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Research Papers: CFD and VIV

Thruster and Hull Interaction

[+] Author and Article Information
Ye Tian, Spyros A. Kinnas

Department of Civil, Architectural and
Environmental Engineering,
The University of Texas at Austin,
Austin, TX 78712

Contributed by the Ocean, Offshore, and Arctic Engineering Division of ASME for publication in the JOURNAL OF OFFSHORE MECHANICS AND ARCTIC ENGINEERING. Manuscript received August 12, 2014; final manuscript received March 24, 2015; published online April 17, 2015. Assoc. Editor: Daniel T. Valentine.

J. Offshore Mech. Arct. Eng 137(4), 041801 (Aug 01, 2015) (7 pages) Paper No: OMAE-14-1109; doi: 10.1115/1.4030254 History: Received August 12, 2014; Revised March 24, 2015; Online April 17, 2015

A hybrid method which couples a vortex-lattice method (VLM) solver and a Reynolds-Averaged Navier–Stokes (RANS) solver is applied to simulate the interaction between a dynamic positioning (DP) thruster and a floating production storage and offloading (FPSO) hull. The hybrid method can significantly reduce the number of cells to fifth of that in a full-blown RANS simulation and thus greatly enhance the computational efficiency. The numerical results are first validated with available experimental data, and then used to assess the significance of the thruster/hull interaction in DP systems.

Copyright © 2015 by ASME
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References

Figures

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Fig. 1

VLM grid 18 (spanwise) × 20 (chordwise) for open propeller DTMB 4119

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Fig. 2

Comparison of the performance predicted by potential flow solvers and measured in experiment, for DTMB 4119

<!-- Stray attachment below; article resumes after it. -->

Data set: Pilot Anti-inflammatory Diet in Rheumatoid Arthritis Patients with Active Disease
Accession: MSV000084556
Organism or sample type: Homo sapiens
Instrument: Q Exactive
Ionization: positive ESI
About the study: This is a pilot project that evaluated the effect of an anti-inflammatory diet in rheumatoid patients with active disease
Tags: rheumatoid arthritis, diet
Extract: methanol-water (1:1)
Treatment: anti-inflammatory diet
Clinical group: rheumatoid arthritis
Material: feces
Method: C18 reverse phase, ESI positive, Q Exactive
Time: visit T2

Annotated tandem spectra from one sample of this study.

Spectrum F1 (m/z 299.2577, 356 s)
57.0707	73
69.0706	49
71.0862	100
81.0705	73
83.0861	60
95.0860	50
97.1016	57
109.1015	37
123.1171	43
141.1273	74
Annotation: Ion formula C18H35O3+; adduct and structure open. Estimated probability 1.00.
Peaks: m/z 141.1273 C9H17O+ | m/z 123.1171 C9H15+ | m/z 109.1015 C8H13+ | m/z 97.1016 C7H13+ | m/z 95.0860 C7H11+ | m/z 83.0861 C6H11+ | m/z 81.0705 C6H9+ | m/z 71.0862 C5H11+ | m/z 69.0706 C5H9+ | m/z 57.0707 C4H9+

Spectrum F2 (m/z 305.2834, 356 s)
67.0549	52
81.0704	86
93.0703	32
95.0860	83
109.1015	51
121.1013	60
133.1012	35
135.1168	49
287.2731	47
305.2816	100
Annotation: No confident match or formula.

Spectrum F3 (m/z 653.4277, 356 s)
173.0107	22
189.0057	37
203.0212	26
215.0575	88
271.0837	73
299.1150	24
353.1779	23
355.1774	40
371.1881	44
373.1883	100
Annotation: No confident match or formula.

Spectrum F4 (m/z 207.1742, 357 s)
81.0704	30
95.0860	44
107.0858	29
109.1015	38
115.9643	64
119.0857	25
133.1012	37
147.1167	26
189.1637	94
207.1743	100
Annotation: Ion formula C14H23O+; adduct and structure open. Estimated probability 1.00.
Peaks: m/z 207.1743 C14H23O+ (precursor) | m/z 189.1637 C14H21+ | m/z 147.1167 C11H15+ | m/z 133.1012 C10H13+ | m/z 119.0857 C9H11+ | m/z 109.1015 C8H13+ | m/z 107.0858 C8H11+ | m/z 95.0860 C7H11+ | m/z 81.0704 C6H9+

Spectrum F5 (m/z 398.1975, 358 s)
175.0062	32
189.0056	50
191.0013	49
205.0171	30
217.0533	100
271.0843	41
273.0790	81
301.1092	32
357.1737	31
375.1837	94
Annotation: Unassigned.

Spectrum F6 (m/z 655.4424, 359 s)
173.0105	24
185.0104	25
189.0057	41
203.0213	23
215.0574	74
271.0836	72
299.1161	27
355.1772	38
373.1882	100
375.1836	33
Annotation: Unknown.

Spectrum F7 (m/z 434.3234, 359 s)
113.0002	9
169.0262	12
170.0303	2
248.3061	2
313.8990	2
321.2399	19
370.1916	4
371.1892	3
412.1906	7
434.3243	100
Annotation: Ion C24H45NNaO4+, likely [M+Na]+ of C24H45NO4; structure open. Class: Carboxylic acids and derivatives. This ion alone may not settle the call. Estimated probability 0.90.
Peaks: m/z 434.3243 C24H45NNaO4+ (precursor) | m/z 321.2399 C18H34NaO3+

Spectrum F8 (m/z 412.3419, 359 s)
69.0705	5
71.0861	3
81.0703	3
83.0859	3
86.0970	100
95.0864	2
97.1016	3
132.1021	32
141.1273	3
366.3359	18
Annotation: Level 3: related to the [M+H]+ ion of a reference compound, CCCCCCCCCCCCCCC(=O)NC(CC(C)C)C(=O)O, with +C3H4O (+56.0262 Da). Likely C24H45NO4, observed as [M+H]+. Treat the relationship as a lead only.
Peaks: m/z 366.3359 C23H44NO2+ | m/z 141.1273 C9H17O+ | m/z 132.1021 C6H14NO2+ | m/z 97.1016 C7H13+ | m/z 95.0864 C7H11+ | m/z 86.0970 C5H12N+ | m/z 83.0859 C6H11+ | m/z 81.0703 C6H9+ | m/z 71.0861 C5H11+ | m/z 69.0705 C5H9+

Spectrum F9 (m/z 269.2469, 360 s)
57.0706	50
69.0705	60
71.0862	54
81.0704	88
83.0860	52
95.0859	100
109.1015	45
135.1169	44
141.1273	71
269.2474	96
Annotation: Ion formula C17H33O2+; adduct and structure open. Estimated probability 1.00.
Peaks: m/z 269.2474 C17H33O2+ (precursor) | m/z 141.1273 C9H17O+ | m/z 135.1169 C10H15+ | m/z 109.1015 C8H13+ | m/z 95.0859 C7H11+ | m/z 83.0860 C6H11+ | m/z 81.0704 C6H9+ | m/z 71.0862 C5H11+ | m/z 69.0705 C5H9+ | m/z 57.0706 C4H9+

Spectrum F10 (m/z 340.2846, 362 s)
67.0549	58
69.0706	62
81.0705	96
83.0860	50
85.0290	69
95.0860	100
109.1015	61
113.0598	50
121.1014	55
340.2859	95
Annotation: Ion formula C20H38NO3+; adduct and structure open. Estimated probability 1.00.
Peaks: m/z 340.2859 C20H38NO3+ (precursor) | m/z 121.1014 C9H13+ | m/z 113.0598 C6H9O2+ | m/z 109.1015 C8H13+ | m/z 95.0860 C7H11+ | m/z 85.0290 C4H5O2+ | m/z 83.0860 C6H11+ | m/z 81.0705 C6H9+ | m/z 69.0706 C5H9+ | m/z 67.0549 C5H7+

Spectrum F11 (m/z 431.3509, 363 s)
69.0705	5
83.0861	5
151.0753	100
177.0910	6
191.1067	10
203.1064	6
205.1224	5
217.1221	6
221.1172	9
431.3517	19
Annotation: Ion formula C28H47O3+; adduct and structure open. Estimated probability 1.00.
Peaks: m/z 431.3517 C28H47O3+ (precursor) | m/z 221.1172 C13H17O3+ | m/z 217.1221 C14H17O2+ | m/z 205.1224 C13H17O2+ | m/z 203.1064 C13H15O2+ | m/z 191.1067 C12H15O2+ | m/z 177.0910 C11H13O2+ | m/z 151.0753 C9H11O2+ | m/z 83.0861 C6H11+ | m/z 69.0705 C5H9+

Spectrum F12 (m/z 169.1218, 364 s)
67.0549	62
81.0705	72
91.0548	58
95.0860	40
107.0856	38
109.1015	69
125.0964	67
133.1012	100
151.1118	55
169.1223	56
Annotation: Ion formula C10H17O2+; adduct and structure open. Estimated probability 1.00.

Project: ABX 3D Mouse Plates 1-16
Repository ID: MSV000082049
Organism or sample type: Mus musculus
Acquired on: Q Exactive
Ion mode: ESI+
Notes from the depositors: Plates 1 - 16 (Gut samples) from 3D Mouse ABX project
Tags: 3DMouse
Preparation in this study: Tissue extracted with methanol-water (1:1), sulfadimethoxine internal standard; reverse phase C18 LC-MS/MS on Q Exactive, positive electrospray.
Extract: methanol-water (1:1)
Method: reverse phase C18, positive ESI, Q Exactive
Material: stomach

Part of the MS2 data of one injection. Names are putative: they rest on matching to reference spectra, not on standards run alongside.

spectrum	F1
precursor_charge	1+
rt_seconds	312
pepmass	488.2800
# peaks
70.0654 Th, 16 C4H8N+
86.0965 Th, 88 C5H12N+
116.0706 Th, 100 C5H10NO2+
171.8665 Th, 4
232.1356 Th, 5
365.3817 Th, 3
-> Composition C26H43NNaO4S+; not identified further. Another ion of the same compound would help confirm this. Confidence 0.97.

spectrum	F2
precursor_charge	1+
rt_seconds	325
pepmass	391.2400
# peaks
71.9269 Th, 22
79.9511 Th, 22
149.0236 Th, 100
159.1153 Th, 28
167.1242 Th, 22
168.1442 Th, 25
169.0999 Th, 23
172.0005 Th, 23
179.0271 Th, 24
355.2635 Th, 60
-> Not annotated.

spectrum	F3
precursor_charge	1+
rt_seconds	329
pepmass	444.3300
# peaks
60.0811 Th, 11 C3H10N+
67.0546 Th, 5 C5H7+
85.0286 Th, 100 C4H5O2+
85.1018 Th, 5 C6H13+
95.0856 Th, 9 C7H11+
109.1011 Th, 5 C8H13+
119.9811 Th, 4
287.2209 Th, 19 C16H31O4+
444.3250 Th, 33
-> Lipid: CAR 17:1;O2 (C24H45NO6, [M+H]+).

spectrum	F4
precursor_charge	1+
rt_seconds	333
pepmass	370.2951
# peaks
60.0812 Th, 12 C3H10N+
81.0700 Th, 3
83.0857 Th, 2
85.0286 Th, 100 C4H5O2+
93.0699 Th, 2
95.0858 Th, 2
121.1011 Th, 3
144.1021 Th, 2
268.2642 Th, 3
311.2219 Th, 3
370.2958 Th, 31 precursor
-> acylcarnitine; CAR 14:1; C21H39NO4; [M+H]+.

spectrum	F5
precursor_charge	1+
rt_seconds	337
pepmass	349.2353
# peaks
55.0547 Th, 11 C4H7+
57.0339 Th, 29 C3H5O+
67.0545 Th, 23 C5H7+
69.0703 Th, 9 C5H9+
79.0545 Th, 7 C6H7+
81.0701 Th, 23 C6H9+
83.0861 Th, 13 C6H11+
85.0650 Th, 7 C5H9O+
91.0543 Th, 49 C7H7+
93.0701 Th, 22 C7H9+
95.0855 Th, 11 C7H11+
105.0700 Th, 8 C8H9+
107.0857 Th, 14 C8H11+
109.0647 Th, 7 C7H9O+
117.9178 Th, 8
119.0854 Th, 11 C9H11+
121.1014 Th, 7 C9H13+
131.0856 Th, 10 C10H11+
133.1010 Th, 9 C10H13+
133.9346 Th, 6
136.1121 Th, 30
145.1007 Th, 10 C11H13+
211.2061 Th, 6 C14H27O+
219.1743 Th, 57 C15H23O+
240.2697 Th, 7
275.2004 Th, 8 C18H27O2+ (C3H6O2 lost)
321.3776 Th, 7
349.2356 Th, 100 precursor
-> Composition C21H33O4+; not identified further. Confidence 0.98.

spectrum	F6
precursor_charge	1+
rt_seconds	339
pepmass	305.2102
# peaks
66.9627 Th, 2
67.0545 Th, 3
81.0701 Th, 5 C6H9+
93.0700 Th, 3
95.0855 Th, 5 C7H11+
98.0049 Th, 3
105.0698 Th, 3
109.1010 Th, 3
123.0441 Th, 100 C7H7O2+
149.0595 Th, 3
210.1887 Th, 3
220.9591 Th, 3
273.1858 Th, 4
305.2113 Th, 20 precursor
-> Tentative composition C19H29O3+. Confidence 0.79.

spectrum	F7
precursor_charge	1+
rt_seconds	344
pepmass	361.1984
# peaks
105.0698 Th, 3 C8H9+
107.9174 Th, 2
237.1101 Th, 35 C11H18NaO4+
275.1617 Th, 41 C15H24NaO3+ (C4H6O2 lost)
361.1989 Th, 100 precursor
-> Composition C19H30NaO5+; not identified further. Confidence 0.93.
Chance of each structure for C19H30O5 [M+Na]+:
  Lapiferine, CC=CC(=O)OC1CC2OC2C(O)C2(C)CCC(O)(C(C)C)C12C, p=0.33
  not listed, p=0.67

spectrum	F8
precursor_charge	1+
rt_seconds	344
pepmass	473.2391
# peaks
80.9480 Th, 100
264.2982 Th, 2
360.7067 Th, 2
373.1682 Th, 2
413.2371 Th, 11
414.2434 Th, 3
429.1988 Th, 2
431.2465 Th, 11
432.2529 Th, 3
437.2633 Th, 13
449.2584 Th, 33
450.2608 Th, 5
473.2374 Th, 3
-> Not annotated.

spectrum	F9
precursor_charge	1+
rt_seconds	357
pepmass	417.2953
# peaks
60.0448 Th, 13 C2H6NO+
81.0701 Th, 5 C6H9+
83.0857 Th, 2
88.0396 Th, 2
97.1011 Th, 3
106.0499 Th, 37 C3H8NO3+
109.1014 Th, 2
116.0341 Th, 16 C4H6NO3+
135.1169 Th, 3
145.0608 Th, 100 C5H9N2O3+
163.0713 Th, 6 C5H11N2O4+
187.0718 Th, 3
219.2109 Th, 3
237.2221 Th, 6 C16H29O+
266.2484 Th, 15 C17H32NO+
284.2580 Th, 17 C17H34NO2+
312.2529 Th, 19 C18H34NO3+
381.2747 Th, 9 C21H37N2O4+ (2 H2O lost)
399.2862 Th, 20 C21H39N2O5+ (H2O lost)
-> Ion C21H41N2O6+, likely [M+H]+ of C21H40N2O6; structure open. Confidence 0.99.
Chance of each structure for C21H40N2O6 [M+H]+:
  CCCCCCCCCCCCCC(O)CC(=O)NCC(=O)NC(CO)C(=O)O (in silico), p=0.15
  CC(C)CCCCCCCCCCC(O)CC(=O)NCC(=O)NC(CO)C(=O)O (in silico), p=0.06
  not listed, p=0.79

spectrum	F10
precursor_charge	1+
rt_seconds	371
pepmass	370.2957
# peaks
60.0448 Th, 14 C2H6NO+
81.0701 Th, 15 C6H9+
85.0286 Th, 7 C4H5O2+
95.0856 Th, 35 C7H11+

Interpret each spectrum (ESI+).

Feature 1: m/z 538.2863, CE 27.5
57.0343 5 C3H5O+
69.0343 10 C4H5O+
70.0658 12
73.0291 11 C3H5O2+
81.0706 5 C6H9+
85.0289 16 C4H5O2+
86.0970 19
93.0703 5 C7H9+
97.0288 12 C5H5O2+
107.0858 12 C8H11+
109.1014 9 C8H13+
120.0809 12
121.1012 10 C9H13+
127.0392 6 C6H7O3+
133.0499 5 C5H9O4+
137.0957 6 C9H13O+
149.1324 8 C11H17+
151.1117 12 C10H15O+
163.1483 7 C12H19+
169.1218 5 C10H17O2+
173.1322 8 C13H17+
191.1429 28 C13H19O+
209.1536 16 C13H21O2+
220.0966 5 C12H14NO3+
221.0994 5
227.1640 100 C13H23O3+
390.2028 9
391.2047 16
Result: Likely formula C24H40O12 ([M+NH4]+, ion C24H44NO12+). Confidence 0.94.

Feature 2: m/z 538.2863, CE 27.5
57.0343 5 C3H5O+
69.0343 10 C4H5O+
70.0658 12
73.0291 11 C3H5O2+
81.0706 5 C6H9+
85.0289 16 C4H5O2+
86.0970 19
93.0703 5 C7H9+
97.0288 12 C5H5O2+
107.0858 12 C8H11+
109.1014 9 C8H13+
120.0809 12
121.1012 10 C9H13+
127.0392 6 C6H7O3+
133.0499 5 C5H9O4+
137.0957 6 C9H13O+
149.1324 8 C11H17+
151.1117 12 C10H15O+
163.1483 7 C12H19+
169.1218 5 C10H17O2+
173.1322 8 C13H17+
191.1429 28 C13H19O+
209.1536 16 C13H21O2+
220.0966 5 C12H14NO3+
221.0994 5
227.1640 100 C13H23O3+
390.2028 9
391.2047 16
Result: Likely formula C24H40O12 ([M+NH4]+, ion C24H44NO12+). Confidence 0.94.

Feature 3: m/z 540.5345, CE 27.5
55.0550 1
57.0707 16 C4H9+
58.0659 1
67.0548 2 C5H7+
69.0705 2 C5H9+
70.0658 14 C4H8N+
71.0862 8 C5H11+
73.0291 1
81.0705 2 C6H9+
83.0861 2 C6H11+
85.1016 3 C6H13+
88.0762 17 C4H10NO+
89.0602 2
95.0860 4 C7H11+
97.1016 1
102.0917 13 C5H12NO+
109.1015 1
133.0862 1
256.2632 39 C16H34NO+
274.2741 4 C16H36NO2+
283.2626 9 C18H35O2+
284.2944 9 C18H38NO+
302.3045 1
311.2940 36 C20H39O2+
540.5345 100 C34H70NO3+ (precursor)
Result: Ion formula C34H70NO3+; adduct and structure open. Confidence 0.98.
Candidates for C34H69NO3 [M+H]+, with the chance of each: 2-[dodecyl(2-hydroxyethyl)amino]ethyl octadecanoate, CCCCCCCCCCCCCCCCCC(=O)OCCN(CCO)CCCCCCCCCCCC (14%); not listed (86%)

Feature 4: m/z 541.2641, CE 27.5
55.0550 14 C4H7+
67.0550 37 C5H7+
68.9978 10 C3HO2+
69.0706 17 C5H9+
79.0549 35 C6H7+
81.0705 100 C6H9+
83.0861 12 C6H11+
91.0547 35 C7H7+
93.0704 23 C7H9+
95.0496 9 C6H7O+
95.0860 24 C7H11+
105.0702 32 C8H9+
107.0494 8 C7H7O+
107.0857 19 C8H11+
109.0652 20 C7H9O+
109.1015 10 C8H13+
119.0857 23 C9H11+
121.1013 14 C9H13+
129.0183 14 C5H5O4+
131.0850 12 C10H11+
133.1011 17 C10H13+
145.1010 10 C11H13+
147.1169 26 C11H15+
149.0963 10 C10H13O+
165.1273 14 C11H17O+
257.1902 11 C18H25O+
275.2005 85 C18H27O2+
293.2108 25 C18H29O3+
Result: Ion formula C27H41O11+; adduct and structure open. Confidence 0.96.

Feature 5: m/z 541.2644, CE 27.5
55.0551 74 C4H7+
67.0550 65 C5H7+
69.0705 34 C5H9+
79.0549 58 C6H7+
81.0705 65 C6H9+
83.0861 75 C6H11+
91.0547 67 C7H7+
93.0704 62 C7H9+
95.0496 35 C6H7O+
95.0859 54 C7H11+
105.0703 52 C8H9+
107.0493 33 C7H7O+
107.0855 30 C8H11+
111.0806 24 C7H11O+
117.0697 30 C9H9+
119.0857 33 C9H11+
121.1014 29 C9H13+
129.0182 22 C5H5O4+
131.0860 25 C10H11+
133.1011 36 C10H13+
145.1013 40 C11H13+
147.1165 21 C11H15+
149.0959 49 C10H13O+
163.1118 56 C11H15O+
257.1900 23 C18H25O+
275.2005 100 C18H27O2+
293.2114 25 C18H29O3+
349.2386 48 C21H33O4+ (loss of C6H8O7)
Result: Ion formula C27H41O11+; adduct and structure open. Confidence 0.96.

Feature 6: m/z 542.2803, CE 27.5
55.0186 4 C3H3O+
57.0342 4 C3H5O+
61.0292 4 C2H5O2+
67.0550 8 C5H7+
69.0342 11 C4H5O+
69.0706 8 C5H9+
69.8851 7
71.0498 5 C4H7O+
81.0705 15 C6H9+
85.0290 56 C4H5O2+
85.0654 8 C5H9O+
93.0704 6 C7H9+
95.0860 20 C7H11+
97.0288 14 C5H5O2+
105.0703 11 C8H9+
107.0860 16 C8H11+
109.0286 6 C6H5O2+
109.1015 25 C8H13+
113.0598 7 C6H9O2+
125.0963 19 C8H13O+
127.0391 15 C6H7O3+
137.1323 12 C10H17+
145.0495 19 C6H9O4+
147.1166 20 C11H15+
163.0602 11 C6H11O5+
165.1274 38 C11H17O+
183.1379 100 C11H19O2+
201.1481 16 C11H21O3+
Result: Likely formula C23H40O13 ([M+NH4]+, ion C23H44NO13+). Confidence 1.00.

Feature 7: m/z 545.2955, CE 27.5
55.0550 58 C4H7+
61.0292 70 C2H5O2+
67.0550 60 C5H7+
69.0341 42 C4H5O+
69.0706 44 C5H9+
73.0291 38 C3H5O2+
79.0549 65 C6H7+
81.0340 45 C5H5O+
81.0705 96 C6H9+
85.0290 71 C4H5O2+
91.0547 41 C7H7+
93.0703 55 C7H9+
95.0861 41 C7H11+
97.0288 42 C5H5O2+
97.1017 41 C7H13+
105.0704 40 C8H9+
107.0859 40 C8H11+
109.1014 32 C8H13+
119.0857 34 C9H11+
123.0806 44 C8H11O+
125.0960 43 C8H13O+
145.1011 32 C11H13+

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Fig. 3

Schematic plot of the control points where the effective wake is evaluated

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Fig. 4

Schematic diagram of the coupling algorithm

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Fig. 5

Axial body force distribution at J = 0.7 for a propeller in a duct with round trailing edge, normalized by the inflow velocity U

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Fig. 6

Axial velocity and streamlines around the duct at J = 0.7, from Ref. [10], the velocity is normalized by nD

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Fig. 7

Comparison of the predicted propeller and duct forces and the experimental measurement, from Ref. [10]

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Fig. 8

Comparison of the detailed pressure distributions from the hybrid method and the full-blown RANS simulation for a ducted propeller at J = 0.4. The propeller was investigated by Dyne [15]. (a) r/R = 0.65 and (b) r/R = 0.8.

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Fig. 9

Three-dimensional view of the computational domain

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Fig. 10

Detailed dimensions of the computational domain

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Fig. 11

Dimensions of hull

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Fig. 12

Surface RANS grid on the duct and the hub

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Fig. 13

Cross section of the hub and the duct, normalized by nD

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Fig. 14

VLM grid for the propeller P-4929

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Fig. 15

Comparison of the axial velocity (in m/s) profile at 857 rpm between the numerical prediction and experimental measurement, at three different cutting planes whose locations are shown in Fig. 16. The experimental data are extracted from Fig. 3.37 in Ref. [3], p. 88.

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Fig. 16

Axial velocity (in m/s) contour at 857 rpm in a vertical cutting plane passing the center of thruster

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Fig. 17

RANS grid at the z = 0 plane, before and after refinement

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Fig. 18

Effective wake at a cutting plane passing the center of the thruster, normalized by nD, where n and D present the RPS and the diameter of the propeller, respectively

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Fig. 19

Axial velocity (in m/s) when the DP thruster working at 857 rpm in open water on bollard pull condition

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